How to Make Soft Cheese: Three Great Recipes

You can easily learn how to make soft cheese at home with just a few pieces of equipment and a little bit of time. Best-selling author Ricki Carroll shows you how to make mascarpone, queso blanco and ricotta!

| May 6, 2013

Home Cheese Making Book Cover

“Home Cheese Making” by Ricki Carroll is the third edition of the classic reference for making small batches of wonderful, artisanal-style cheeses.

Cover Courtesy Storey Publishing

Ricki Carroll’s Home Cheese Making (Storey Publishing, 2002) has become a classic reference for thousands of people who make their own artisanal-style cheese at home. For those who want to make delicious cheese but don’t want to invest in a lot of equipment or spend a lot of time in the kitchen, Carroll suggests learning how to make soft cheese. In this excerpt from Chapter 4, Carroll shows how to make your own mascarpone, queso blanco and ricotta.

You can purchase this book from the MOTHER EARTH NEWS store: Home Cheese Making.

Soft cheeses require little equipment and are excellent choices for beginning cheese makers. Usually high-moisture cheeses that are eaten fresh, soft cheeses are quick, delicious, and easy to make. They are perfect for experimentation because once you have learned how to make soft cheese, you can vary the cheese simply by adding herbs, spices, honey, or other flavorings.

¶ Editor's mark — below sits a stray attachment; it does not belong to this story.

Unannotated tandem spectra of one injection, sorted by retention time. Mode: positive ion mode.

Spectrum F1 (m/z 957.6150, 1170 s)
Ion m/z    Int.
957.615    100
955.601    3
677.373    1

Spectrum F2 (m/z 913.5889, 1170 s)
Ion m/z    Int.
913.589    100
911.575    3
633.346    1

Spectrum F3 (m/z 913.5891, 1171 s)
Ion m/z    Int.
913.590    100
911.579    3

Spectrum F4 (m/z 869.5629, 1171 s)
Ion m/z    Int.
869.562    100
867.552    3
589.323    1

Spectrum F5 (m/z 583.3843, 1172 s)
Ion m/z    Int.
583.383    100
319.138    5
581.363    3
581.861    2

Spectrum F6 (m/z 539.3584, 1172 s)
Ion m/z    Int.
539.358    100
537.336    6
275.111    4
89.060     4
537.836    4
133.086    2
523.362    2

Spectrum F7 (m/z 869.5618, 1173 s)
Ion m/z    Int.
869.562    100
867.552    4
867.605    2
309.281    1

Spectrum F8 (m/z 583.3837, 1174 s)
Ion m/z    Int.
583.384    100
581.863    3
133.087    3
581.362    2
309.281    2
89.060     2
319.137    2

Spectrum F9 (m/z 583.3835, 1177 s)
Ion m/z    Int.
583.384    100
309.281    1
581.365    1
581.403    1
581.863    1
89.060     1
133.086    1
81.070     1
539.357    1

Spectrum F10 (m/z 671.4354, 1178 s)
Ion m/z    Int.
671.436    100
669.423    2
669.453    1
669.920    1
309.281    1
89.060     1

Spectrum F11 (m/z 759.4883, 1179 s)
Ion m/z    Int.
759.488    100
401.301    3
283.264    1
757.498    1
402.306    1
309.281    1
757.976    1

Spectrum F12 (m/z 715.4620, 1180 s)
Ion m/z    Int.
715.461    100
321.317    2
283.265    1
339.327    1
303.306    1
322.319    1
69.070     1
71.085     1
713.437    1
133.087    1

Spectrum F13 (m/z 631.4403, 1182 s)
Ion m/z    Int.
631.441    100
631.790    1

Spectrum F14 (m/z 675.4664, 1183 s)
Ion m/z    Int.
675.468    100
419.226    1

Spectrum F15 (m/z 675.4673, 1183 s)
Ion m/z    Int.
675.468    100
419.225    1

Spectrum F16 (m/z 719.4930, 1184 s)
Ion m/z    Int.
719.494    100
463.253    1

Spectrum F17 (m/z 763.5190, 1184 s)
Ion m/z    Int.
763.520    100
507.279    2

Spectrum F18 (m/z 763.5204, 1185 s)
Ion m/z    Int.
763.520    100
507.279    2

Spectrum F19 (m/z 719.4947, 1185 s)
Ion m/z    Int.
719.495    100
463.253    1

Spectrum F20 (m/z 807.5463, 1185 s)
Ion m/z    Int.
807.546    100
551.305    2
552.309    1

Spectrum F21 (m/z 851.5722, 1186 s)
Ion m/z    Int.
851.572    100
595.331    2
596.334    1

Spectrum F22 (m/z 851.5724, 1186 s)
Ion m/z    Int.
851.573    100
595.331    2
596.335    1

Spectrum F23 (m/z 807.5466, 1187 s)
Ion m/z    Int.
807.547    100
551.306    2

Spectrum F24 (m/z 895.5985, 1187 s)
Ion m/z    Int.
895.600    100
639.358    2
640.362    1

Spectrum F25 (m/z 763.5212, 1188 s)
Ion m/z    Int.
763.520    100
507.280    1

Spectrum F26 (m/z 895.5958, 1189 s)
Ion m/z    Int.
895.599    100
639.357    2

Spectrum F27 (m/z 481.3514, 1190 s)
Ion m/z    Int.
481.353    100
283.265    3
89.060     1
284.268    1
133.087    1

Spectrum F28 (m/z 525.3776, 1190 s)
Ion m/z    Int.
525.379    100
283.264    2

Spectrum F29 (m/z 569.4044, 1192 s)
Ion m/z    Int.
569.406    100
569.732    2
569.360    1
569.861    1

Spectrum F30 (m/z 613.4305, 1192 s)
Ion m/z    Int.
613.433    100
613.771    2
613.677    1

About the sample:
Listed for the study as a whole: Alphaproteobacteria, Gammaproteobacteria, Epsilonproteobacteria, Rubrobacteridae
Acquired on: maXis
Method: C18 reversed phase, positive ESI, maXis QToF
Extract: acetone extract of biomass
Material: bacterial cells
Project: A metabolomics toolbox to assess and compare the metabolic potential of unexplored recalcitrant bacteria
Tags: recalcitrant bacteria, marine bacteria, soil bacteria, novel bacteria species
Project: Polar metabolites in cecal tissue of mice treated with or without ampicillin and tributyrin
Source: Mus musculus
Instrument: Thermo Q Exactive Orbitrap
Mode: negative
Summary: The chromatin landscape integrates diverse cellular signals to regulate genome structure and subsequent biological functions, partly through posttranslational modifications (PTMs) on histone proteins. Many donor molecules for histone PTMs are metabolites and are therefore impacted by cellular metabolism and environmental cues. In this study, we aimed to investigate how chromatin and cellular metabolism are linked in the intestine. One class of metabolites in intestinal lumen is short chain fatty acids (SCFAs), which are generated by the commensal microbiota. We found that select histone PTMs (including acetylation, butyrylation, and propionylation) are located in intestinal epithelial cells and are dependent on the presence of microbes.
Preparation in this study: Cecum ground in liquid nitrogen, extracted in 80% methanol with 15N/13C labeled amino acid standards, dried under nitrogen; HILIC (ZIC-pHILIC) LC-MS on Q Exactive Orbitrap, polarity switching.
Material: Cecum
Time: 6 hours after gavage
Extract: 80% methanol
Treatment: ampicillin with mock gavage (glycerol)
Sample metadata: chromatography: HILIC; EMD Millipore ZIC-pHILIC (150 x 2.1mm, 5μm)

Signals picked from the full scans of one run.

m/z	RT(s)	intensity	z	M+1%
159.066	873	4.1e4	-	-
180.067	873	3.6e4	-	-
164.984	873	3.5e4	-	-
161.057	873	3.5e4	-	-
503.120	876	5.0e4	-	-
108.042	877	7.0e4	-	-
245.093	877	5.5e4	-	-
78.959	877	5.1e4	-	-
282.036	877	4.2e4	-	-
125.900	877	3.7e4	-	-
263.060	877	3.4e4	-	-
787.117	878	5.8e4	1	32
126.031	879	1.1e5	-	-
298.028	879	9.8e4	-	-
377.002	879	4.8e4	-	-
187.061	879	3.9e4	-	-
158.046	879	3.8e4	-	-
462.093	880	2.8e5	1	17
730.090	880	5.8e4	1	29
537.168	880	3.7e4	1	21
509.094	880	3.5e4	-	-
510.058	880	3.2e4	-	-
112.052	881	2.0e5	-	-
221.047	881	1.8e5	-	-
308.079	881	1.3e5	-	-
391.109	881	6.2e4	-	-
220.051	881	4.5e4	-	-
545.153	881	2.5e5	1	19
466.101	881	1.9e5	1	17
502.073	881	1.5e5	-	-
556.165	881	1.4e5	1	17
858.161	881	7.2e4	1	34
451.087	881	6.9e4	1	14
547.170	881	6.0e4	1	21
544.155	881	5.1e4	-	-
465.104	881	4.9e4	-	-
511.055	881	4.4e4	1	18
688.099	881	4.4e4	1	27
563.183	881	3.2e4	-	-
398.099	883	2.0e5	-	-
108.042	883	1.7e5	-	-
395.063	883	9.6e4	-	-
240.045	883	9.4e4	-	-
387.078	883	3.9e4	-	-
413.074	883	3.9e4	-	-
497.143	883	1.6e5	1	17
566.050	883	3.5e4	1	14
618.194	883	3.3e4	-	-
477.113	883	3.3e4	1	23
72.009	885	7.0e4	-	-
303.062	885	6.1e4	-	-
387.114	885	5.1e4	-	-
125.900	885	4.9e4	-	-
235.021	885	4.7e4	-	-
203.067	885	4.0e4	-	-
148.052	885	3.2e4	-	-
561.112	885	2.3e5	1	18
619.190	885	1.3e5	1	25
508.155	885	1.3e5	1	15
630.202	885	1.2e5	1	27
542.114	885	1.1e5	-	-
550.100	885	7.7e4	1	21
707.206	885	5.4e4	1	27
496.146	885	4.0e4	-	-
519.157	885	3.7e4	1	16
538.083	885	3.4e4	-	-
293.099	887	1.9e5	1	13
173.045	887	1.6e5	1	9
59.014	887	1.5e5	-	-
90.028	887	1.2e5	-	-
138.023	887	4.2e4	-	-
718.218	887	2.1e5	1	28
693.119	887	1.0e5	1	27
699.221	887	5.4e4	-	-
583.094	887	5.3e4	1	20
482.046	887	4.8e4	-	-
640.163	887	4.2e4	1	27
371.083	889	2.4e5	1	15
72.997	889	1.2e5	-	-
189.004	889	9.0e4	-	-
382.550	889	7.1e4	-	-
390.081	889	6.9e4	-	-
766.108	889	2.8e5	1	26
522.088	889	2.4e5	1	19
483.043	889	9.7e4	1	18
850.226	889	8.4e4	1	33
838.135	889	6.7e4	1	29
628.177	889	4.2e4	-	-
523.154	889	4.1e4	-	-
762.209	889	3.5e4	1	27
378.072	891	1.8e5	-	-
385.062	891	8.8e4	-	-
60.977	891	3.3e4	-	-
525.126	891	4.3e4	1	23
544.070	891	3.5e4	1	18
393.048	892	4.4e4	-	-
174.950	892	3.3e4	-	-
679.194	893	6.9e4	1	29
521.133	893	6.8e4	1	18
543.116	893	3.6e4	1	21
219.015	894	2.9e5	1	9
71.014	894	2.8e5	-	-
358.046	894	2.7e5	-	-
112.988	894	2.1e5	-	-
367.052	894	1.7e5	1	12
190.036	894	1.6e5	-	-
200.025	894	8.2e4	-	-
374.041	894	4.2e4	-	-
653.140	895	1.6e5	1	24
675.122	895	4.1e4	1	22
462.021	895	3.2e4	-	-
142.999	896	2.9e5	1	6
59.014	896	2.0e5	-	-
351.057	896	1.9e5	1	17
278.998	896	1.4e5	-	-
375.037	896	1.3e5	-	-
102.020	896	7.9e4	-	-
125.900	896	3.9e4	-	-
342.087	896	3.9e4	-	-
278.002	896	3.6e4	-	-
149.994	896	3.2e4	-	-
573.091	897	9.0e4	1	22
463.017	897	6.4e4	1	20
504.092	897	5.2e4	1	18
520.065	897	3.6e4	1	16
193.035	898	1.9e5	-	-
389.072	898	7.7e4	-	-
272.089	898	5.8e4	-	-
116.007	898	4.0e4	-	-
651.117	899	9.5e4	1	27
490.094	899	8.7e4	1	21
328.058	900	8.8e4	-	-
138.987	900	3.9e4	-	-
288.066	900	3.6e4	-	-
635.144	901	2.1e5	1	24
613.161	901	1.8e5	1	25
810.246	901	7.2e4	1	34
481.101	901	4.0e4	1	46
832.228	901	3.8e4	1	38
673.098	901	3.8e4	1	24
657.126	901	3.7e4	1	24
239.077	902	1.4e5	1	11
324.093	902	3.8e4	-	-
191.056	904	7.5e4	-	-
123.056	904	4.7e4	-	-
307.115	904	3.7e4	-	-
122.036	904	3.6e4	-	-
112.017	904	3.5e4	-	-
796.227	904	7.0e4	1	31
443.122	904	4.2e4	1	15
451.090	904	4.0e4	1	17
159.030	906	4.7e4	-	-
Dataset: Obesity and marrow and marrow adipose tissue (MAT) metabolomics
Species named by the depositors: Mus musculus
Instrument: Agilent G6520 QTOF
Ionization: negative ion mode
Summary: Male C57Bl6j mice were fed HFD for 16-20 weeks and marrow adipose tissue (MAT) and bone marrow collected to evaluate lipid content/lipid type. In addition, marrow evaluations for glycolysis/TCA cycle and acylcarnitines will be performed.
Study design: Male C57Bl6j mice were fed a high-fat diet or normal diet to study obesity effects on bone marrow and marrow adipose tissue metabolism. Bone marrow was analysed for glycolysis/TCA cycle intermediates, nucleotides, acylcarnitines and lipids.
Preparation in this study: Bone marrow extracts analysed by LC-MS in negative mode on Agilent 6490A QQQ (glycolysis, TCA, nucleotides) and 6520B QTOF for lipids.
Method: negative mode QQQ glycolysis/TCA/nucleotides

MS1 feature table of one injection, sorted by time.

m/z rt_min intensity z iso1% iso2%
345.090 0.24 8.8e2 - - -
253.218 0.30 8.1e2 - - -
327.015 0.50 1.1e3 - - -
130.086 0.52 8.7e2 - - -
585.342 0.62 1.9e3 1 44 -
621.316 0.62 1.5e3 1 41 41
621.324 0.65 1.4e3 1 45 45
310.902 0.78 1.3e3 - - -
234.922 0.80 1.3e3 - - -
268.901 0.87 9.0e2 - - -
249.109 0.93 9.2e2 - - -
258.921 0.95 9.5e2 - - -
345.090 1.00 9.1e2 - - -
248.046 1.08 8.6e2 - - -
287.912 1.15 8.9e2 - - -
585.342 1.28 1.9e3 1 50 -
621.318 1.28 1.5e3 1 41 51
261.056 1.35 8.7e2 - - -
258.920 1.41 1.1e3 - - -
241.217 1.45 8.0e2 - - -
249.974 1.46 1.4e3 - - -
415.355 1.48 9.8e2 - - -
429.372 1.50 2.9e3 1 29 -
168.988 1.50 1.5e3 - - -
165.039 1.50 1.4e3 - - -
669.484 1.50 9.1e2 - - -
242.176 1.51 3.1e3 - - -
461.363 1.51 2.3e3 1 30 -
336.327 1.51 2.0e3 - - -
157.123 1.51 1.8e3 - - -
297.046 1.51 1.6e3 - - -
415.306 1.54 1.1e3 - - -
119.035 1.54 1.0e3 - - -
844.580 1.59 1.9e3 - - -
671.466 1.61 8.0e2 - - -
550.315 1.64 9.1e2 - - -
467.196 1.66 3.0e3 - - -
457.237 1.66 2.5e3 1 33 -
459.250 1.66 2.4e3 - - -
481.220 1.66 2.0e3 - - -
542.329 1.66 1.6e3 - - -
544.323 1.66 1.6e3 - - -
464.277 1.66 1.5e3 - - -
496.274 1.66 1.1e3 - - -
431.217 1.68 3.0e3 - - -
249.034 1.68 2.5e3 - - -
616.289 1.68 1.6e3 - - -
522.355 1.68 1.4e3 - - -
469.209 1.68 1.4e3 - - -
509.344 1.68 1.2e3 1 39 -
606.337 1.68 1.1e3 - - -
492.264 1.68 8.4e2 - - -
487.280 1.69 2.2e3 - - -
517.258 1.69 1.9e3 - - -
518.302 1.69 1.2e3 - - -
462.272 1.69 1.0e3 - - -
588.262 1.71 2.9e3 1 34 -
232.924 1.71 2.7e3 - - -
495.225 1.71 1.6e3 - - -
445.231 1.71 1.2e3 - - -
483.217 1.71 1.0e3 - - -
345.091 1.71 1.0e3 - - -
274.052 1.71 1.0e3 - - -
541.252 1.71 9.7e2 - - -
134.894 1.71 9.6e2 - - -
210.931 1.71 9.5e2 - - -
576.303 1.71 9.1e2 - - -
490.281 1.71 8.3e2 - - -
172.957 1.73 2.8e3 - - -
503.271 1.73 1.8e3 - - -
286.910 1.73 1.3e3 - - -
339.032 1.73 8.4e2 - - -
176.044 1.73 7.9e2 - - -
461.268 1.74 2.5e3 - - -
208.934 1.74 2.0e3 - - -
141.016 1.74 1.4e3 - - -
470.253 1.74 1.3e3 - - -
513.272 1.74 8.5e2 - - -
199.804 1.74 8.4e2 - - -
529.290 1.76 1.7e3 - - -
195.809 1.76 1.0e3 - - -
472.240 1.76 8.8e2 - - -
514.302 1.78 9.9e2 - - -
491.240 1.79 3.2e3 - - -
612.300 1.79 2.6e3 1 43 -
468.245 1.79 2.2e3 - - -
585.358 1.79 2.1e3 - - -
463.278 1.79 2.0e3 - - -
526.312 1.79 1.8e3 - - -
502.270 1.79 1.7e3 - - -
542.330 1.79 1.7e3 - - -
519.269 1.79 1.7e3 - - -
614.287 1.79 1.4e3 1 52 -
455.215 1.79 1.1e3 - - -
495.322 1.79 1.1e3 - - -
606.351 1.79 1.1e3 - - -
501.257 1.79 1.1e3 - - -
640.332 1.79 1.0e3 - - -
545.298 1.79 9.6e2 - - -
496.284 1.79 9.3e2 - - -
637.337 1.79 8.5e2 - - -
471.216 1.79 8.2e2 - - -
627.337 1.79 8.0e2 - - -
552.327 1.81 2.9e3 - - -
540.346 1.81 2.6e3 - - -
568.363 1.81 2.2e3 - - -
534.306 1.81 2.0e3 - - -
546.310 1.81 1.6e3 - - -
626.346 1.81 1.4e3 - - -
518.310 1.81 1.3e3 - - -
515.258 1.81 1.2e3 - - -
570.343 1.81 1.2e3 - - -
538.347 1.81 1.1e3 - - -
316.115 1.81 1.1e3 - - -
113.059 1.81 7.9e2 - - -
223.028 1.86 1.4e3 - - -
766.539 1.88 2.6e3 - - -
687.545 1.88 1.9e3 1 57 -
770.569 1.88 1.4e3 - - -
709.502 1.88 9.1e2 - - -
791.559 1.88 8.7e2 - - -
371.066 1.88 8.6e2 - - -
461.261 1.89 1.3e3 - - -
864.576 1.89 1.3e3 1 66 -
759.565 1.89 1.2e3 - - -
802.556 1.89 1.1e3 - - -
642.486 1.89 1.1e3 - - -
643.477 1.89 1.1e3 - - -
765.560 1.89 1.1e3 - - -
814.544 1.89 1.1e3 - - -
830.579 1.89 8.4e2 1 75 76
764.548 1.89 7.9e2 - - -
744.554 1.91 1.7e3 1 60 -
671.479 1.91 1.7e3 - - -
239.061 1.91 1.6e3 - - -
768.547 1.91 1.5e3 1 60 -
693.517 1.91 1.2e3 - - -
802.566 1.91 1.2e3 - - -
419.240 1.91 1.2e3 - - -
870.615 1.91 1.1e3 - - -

Most of these cheeses have a creamy, spreadable consistency. Many are called “bag cheeses,” because the curds are drained in a bag of butter muslin. They are made by coagulating milk or cream with cheese starter or with an acid, such as vinegar or lemon juice. Some recipes call for a little rennet to help firm the curds.

It’s important to drain the soft cheese in a place where the temperature stays close to 72°F (usually the kitchen). If the temperature and humidity are too high, you will have problems with yeast, which may produce a gassy, off-flavored cheese. If the temperature is too low, the cheese will not drain properly. The yield from 1 gallon of milk is usually 1 1/2 to 2 pounds of soft cheese, depending on the type of milk you use and the desired consistency of the cheese. The greater the butterfat content, the higher the cheese yield.

Soft cheeses will keep for 1 to 2 weeks in the refrigerator. Although it is not my first choice, they may also be frozen. If you want to salt your cheese, it’s best to wait until after thawing to add the salt; salt will increase the freezing temperature of the cheese and therefore it will not keep as well. The cheese making techniques used in this section are very straightforward.

11/8/2013 3:24:49 AM

Can a non dairy milk such as soy or coconut be used and is cheescloth fine enough to use in place of muslin? Great info...thanks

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10/30/2013 11:16:40 AM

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